Data Descriptor | Open

Open University Learning Analytics dataset

  • Scientific Data 4, Article number: 170171 (2017)
  • doi:10.1038/sdata.2017.171
  • Download Citation
Received:
Accepted:
Published online:

Abstract

Learning Analytics focuses on the collection and analysis of learners’ data to improve their learning experience by providing informed guidance and to optimise learning materials. To support the research in this area we have developed a dataset, containing data from courses presented at the Open University (OU). What makes the dataset unique is the fact that it contains demographic data together with aggregated clickstream data of students’ interactions in the Virtual Learning Environment (VLE). This enables the analysis of student behaviour, represented by their actions. The dataset contains the information about 22 courses, 32,593 students, their assessment results, and logs of their interactions with the VLE represented by daily summaries of student clicks (10,655,280 entries). The dataset is freely available at https://analyse.kmi.open.ac.uk/open_dataset under a CC-BY 4.0 license.

Design Type(s)
  • time series design
  • data integration objective
  • observation design
Measurement Type(s)
  • learning behavior
Technology Type(s)
  • digital curation
Factor Type(s)
  • temporal_interval
Sample Characteristic(s)
  • Homo sapiens

Background & Summary

With the rapid advancement of information technologies, the higher education sector experienced a massive increase in the amount of student data collected. In addition, Virtual Learning Environments emerged and moved courses to the Internet. This transfer was further supported by the boom of Massive Open Online Courses (MOOCs). In the past decade over 200 scientific studies investigated the impact of student data analysis1. This shows the importance of open datasets, which provide a standardised way to present and compare results.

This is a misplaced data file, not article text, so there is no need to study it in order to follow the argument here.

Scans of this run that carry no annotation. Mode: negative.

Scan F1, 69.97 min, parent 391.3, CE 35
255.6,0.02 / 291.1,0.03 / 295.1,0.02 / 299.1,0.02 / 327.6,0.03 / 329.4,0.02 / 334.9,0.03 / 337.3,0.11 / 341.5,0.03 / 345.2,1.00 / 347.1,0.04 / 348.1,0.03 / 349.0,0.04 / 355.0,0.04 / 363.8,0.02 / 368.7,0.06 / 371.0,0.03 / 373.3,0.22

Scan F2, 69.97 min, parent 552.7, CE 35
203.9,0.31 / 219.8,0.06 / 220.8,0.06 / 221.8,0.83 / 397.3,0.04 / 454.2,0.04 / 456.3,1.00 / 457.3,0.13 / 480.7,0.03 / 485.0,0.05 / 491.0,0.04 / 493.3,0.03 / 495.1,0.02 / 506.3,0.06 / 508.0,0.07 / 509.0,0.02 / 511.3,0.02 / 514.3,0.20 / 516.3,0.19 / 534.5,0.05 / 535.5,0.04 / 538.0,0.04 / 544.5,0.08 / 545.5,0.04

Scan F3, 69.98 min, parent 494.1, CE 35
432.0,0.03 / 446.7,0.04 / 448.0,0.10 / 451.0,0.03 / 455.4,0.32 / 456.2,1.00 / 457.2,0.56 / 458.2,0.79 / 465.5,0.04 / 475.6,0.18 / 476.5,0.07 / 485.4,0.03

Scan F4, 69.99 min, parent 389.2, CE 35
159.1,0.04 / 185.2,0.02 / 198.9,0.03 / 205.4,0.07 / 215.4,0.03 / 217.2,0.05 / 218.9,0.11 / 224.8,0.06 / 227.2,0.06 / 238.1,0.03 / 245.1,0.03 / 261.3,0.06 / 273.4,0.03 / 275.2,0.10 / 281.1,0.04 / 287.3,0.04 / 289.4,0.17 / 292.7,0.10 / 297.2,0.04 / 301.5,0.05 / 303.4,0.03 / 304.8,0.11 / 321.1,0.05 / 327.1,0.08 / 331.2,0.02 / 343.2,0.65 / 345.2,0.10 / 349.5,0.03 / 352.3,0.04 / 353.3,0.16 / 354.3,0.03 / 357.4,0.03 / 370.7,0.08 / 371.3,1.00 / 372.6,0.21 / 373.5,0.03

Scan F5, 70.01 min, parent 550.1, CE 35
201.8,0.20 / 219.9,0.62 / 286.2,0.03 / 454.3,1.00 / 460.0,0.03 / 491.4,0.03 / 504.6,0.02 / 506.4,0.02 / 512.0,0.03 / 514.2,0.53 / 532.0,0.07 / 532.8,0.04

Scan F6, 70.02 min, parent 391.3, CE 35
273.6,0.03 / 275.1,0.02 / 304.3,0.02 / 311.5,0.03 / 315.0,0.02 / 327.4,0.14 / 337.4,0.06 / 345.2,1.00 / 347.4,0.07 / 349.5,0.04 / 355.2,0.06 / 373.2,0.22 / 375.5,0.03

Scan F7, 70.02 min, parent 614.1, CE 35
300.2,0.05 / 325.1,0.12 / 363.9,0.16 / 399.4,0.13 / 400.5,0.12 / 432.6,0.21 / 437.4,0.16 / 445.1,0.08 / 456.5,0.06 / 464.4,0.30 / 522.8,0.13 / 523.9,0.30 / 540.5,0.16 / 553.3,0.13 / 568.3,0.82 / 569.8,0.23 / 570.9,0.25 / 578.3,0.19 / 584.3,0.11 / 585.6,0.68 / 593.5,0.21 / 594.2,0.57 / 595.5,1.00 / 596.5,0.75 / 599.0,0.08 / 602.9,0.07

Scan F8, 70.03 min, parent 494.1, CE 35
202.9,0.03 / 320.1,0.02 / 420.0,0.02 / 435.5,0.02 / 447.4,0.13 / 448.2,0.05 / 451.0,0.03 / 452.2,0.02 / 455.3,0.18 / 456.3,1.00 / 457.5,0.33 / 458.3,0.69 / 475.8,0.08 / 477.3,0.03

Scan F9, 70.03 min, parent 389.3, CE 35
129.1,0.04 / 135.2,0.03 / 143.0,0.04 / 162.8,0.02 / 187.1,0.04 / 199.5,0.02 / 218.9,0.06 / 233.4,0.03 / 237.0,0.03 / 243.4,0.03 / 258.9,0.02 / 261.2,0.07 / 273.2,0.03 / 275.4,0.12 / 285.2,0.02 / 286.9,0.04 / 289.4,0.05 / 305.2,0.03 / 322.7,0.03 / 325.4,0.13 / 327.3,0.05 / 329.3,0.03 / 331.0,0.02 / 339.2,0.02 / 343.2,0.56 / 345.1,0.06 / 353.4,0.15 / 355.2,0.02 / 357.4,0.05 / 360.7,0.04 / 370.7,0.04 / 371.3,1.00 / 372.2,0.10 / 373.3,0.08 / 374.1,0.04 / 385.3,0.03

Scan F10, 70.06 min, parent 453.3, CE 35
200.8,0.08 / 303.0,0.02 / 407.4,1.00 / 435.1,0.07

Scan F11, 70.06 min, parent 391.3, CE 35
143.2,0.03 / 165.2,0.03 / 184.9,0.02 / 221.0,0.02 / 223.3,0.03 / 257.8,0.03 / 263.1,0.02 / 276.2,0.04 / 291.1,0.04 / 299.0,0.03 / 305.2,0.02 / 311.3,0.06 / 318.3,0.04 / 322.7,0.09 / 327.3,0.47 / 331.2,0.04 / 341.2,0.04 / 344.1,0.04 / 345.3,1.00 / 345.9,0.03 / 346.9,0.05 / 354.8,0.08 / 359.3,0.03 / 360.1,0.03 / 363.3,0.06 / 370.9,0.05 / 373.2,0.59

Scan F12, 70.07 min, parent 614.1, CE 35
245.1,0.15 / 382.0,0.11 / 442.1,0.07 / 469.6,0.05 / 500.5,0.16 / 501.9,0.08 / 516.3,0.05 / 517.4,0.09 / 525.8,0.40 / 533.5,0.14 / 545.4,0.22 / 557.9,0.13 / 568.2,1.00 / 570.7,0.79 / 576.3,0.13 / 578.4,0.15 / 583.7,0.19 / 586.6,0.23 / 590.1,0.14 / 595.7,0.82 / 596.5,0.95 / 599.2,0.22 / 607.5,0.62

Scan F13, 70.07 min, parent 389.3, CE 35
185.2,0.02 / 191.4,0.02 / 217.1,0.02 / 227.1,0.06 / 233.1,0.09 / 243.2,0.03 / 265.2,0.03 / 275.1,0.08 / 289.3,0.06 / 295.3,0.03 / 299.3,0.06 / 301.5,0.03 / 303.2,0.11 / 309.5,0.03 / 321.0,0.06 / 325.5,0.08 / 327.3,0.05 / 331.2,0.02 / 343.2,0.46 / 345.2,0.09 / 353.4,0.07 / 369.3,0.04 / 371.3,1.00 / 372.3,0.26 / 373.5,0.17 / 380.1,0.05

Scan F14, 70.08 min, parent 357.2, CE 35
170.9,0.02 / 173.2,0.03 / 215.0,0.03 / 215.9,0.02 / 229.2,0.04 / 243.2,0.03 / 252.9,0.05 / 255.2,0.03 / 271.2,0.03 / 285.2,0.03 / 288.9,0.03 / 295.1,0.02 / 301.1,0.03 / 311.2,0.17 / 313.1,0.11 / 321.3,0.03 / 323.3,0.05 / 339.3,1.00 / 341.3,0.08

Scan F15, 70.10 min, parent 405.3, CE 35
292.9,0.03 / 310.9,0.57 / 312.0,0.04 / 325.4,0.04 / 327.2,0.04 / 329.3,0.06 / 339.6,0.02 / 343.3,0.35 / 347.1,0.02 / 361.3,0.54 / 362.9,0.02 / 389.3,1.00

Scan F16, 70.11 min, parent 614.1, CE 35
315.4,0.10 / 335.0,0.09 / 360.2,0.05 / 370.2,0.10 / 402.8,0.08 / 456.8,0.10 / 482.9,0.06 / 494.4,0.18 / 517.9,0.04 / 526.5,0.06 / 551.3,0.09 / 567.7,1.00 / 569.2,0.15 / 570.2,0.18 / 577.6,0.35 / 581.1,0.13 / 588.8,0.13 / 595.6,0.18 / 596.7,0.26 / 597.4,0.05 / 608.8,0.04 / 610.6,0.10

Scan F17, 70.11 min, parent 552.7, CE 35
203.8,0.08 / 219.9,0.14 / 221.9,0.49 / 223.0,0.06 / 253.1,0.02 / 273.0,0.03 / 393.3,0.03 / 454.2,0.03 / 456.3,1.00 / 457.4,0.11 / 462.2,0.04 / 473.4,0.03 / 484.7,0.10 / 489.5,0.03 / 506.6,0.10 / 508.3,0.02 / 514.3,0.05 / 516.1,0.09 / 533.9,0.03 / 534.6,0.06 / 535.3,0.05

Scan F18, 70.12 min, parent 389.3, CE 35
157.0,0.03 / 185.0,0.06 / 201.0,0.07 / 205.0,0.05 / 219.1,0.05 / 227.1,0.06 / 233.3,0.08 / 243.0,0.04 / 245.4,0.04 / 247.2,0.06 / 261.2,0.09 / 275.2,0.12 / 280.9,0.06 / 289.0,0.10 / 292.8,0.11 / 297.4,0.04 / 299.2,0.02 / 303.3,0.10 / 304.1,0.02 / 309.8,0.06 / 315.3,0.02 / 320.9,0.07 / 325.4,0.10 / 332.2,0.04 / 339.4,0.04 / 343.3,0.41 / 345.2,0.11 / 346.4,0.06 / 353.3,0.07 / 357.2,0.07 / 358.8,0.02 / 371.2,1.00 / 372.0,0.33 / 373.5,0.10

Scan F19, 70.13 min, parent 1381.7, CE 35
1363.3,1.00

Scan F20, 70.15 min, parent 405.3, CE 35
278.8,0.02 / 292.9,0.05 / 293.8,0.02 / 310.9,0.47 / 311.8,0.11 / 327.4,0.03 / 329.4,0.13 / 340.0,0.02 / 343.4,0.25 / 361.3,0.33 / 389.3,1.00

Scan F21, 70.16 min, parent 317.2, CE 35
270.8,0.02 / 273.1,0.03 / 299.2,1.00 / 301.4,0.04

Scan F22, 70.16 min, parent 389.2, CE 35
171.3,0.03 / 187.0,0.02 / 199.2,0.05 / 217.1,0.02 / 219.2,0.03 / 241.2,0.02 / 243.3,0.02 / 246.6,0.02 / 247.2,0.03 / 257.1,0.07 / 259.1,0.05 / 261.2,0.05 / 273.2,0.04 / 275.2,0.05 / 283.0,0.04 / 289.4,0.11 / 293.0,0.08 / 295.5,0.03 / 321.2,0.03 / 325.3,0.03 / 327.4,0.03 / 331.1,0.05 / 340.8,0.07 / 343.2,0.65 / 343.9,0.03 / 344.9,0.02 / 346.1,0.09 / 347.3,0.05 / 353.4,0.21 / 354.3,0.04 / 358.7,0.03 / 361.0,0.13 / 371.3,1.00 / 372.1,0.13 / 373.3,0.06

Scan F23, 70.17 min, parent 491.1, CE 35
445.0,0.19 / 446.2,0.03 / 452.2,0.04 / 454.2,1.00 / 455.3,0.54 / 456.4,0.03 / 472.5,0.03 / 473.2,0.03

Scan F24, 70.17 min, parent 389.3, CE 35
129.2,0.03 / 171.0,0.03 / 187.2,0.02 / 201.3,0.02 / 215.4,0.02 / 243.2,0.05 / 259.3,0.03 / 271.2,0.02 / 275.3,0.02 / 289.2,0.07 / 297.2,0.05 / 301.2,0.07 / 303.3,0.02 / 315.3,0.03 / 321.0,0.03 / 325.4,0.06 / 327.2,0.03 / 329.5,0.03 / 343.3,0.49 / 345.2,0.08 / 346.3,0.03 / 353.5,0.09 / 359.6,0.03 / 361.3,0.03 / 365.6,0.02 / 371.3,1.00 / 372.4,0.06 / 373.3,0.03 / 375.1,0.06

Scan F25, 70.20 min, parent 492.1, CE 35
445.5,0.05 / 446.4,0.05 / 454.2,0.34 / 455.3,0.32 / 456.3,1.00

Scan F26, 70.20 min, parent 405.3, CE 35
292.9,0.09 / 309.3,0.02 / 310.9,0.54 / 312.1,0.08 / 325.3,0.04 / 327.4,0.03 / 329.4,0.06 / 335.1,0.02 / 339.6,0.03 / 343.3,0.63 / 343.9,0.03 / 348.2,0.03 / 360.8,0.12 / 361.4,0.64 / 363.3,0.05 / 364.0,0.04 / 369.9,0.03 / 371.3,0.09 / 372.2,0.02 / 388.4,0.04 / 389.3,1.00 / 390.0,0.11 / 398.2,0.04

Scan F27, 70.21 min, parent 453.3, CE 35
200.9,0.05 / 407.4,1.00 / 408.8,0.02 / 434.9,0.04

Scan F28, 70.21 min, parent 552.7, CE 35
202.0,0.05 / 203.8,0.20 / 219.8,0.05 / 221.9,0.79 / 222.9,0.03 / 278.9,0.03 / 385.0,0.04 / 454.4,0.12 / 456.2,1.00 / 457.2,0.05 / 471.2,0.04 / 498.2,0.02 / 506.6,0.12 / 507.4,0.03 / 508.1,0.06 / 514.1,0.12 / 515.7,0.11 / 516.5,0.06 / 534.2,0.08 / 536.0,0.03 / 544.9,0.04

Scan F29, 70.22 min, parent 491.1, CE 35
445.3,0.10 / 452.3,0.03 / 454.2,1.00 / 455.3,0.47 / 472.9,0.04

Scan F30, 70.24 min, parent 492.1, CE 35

To the best of our knowledge, two other open datasets for Learning Analytics exist. The first is the KDD Cup 2010 dataset2, which provides data in the form of interaction records between students and a computer-aided-tutoring system. The second dataset is the KDD Cup 2015 dataset3 extracted from XuetangX MOOC platform. This dataset contains data about the structure of 40 courses and interactions between students and VLE. It does not include any demographic and historical data from past courses.

In comparison to the above-mentioned datasets, the Open University Learning Analytics dataset (OULAD) contains a subset of the OU student data from 2013 and 2014. It includes both student demographic data and interaction data with the university’s VLE.

To better understand the data the description of the OU and its learning and teaching system follows. The Open University is one of the largest distance learning universities worldwide. At present, around 170,000 students are registered in different programs. Teaching materials and other content are delivered to students via the VLE. Students’ interactions with the educational materials are recorded and stored in university data warehouse.

At the OU, courses are called modules. Modules can be presented multiple times during the year. To distinguish between different presentations of a module, each presentation is named by the year and month it starts. For example, presentations starting in January ends with A, in February with B and so on; so that ‘2013J’ means that the presentation started in October 2013.

The university offers several hundred modules. Each of them can be studied as a stand-alone course or as part of a university programme. No previous qualifications are required.